Times they are a changing…
The SAT is changing format in 2016. We’ve written a bit about the new test format, such that we are aware of, and you should check out our chart to see how it compares with the current SAT and the ACT. Here, we want to provide some broad advice for students during the transition on which test to take, when.
The first new-format SAT will be administered internationally in May 2016. During the transition, universities will accept both the old and new tests for several years so there isn’t much danger of prior scores expiring. The new test is still largely an unknown quality so our broad advice is “better the devil you know” and students should take the old test format if at all possible. The old test also lends itself better to preparation than the ACT or the new SAT. This broad advice must be weighed against taking the test too early, something we’ve been railing against for years.
International School students (Sept to June school year)
Current Seniors and Juniors (class of 2015 and 2016): take the current test. The new format SAT will not be available until after the standard application deadline so don’t sweat the new one. Where is gets a bit trickier is for present sophomores/10th graders who will graduate in 2017. Such students are right on the cusp of the transition to the new test and will hence be able to take the old test up until January 2016 (during their Junior year) or hold off and be in the first batch of taking the new test come May 2016. Some would say that as the test is technically meant to be taken in the end of 11th grade then all students should hold off and take the new test. While this advice would be valid for many students, we think that being in the first batch of taking the new test might not be the best idea. The new test format is still very much a great unknown while preparing for the current test is something that we have basically mastered. Hence, for most current 10th graders we’d recommend taking the CURRENT SAT in November or December of 2015, with the January 2016 test kept in reserve. If you don’t do well, then you can turn to the new test but if you do well then you will have that score on record and worry about more important matters such as sports, dance or glee club.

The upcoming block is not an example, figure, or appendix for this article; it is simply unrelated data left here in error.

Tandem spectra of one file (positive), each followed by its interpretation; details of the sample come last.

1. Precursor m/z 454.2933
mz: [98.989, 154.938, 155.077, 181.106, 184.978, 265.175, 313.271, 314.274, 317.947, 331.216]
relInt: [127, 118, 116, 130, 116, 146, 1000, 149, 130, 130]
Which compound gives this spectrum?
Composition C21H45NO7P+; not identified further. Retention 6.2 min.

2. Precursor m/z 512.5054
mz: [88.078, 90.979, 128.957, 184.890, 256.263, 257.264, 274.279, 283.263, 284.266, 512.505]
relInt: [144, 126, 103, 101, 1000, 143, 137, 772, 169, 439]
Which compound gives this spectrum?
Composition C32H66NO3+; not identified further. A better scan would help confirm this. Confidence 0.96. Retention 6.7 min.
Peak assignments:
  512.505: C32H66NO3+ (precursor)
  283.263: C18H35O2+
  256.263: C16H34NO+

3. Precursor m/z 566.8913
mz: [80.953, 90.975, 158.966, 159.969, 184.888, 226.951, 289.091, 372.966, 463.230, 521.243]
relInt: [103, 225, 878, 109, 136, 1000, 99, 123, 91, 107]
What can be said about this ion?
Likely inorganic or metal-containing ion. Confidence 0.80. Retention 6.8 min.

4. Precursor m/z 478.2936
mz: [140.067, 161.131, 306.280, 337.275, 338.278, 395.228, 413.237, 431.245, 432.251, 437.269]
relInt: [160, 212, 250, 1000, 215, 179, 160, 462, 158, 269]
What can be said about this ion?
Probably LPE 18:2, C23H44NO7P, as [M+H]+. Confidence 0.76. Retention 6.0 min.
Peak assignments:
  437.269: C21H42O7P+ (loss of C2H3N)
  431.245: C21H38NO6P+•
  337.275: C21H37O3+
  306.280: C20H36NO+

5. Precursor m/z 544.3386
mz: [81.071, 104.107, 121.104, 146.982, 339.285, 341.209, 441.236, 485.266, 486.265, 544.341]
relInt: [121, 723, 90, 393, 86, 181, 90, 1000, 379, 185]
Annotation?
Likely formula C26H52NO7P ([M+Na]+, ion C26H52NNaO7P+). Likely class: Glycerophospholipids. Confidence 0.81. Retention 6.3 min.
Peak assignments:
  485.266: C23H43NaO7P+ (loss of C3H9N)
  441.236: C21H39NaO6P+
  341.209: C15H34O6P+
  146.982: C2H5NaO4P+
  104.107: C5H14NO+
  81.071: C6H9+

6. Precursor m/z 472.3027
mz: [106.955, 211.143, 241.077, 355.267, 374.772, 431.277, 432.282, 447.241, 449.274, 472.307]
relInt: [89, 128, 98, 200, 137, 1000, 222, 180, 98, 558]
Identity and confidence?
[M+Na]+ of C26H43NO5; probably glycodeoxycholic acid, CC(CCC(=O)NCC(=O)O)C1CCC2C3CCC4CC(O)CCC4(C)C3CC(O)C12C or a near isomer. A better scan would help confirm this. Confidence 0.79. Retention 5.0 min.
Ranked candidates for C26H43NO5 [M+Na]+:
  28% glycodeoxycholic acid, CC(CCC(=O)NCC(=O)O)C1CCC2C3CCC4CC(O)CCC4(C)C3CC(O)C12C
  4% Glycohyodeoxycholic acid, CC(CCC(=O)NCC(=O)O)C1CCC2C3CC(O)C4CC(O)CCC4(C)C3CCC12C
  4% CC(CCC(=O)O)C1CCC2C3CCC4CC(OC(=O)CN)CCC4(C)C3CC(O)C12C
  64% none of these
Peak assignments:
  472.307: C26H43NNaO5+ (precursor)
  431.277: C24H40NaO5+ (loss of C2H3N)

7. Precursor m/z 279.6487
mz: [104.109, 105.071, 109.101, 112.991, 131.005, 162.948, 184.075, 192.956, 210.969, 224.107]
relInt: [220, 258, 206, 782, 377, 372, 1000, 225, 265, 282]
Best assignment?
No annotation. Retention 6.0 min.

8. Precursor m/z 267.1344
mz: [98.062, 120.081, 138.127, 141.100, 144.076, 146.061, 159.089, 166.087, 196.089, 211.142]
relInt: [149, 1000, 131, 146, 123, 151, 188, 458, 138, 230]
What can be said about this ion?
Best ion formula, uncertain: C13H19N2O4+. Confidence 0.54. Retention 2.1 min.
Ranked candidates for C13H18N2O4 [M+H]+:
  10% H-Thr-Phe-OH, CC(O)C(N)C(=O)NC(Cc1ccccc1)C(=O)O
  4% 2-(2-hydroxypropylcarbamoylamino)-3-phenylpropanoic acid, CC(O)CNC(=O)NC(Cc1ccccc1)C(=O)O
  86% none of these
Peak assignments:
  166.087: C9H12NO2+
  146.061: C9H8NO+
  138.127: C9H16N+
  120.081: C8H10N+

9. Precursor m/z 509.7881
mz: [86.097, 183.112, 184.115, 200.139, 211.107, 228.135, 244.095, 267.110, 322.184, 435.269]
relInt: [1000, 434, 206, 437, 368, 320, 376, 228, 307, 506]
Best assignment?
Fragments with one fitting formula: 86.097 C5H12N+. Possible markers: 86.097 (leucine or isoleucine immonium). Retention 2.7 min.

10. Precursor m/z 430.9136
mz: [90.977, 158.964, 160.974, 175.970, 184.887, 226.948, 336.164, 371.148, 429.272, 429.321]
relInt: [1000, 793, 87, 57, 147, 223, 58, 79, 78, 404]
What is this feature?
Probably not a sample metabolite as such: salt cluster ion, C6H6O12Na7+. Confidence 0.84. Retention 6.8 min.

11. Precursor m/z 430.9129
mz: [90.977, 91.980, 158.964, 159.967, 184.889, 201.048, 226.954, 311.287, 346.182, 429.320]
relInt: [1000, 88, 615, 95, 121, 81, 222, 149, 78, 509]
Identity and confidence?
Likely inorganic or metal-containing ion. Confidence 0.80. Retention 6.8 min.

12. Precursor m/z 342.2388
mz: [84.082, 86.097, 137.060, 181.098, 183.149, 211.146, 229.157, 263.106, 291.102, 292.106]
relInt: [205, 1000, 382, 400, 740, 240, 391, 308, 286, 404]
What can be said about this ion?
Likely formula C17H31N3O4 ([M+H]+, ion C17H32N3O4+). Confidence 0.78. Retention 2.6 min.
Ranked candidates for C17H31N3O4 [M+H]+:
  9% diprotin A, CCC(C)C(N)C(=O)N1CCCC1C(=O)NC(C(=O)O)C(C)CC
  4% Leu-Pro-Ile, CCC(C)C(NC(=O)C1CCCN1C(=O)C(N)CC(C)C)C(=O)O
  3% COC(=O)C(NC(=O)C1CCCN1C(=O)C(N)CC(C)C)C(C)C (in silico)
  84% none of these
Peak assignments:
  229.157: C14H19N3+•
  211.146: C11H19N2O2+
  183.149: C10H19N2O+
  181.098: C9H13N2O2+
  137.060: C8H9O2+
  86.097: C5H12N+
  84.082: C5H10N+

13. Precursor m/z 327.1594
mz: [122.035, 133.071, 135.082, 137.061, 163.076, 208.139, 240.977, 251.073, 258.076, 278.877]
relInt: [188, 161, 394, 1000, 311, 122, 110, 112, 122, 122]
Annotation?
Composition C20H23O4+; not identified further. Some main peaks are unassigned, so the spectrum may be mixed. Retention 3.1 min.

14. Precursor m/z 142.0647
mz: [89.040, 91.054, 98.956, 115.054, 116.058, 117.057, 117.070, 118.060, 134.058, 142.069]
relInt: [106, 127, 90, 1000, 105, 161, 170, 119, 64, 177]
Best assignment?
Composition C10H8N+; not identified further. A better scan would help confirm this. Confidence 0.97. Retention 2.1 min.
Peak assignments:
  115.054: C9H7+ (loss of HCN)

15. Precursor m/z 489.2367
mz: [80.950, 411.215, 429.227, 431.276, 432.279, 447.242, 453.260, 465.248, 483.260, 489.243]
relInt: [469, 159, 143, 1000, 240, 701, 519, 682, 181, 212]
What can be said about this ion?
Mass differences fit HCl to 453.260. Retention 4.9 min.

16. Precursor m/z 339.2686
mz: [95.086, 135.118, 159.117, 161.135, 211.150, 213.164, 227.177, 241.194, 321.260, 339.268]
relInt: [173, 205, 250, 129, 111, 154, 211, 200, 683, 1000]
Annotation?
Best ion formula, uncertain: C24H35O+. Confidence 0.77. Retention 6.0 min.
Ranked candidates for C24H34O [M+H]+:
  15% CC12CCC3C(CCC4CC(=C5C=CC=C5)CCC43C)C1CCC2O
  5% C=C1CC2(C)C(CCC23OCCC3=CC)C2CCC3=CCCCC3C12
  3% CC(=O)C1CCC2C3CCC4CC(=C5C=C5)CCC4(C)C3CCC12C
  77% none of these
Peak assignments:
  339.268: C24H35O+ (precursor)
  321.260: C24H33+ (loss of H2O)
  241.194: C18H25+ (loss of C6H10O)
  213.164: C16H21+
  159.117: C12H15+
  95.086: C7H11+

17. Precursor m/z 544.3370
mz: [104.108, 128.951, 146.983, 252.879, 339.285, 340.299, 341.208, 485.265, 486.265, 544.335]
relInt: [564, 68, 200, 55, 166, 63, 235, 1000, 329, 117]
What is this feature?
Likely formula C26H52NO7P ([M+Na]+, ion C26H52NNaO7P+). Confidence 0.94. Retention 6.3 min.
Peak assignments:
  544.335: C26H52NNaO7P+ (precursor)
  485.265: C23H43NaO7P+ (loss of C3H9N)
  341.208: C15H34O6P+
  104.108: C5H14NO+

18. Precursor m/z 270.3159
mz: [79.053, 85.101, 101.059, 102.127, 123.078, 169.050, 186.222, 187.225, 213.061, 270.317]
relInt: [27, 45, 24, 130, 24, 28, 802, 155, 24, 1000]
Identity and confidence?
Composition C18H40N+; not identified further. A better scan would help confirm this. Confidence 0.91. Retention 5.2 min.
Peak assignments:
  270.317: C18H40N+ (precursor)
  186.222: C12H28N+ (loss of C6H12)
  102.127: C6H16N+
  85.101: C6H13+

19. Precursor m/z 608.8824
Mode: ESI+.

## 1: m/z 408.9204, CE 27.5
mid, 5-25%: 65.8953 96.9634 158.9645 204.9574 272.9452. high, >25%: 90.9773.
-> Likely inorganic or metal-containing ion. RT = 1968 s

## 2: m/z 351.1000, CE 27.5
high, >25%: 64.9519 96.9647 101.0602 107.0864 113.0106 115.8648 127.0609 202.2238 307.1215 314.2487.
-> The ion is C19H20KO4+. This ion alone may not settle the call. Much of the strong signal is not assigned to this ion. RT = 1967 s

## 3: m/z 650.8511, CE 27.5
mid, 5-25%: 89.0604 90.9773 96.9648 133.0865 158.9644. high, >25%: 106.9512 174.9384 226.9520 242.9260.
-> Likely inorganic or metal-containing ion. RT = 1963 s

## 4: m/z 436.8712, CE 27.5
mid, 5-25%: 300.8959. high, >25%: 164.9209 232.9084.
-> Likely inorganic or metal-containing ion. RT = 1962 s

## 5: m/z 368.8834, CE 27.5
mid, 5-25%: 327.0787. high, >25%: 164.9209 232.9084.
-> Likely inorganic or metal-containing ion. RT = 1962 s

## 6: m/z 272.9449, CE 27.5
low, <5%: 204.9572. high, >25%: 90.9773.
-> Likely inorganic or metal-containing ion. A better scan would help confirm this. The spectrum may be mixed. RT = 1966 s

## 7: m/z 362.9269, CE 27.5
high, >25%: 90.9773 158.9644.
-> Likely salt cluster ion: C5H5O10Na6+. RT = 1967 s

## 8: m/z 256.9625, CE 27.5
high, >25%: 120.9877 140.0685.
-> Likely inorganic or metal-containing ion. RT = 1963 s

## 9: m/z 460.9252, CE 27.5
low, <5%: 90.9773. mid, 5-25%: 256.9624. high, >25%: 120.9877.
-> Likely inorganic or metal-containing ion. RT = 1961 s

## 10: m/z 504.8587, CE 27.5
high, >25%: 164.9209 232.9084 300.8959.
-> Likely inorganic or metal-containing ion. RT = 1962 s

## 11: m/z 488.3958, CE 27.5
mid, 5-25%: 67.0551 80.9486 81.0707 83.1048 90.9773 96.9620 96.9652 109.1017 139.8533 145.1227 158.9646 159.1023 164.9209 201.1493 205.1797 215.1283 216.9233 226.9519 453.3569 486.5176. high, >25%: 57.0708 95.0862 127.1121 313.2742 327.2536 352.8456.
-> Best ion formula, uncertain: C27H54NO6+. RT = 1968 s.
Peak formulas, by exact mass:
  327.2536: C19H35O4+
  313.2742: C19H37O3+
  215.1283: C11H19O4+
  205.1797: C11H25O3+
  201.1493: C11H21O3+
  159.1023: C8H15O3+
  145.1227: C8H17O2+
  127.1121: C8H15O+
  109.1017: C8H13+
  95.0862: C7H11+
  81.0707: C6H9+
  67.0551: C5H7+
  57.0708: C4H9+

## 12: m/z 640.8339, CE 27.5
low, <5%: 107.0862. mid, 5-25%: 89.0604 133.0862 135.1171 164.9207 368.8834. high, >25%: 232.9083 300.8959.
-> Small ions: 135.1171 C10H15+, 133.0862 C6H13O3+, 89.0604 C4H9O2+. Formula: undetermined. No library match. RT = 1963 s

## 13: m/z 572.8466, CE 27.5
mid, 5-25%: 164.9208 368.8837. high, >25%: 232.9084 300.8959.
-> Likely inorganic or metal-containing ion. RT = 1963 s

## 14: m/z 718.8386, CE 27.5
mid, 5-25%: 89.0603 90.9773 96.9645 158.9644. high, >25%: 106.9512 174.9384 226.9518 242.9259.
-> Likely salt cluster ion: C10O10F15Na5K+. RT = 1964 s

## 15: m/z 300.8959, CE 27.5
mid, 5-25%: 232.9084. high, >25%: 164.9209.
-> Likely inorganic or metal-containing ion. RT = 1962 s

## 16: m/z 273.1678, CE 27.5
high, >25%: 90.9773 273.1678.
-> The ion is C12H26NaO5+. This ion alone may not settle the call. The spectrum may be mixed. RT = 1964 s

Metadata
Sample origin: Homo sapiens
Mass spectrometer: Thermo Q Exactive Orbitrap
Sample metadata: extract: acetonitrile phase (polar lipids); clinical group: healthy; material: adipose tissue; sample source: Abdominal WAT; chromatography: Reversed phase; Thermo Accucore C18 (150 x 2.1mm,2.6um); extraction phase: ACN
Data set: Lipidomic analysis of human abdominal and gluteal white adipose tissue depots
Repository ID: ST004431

Kids in local schools (Jan to Dec school year)
This is a bit more simple. Students graduating from JC this year are clearly going to take the current test. Those graduating at the end of 2016 are recommended to take the current test as the new test format will be something with which most local students will struggle mightily. Those finishing school in 2017 (current Sec 4 students) probably aren’t really ready academically for the current format so will be “stuck” with the new test. Boys with a National Service commitment adds a layer of complication to the equation but as most every school will accept both the new and current test when the time comes, so the advice above still applies.
As stated many times here, there are no real “rules” that American universities have to abide by and they all set their own policy. If you are in doubt then contact the school – most should have a clearly articulated policy on their websites. Of course, if this all seems too complicated to you then just go ahead and take the ACT test. College Board has been mismanaging the SAT for the last several years in Asia and there have been delays on scores being released as a result of perceived cheating. This scourge hasn’t reached the ACT (yet!) and that test isn’t going through any major overhauls for the next few years anyway. Of course, a core problem with taking the ACT here is that seats are highly limited unless you attend a school which is a test center. So, as with the SAT: register early and register often.
Still confused? We don’t blame you. Ask your school university advisor for specific advice as everyone’s case is unique and the answer to many things in American education is “it depends”. You can also email us on: firstname.lastname@example.org, be sure to include what school you presently attend as well as your graduation year.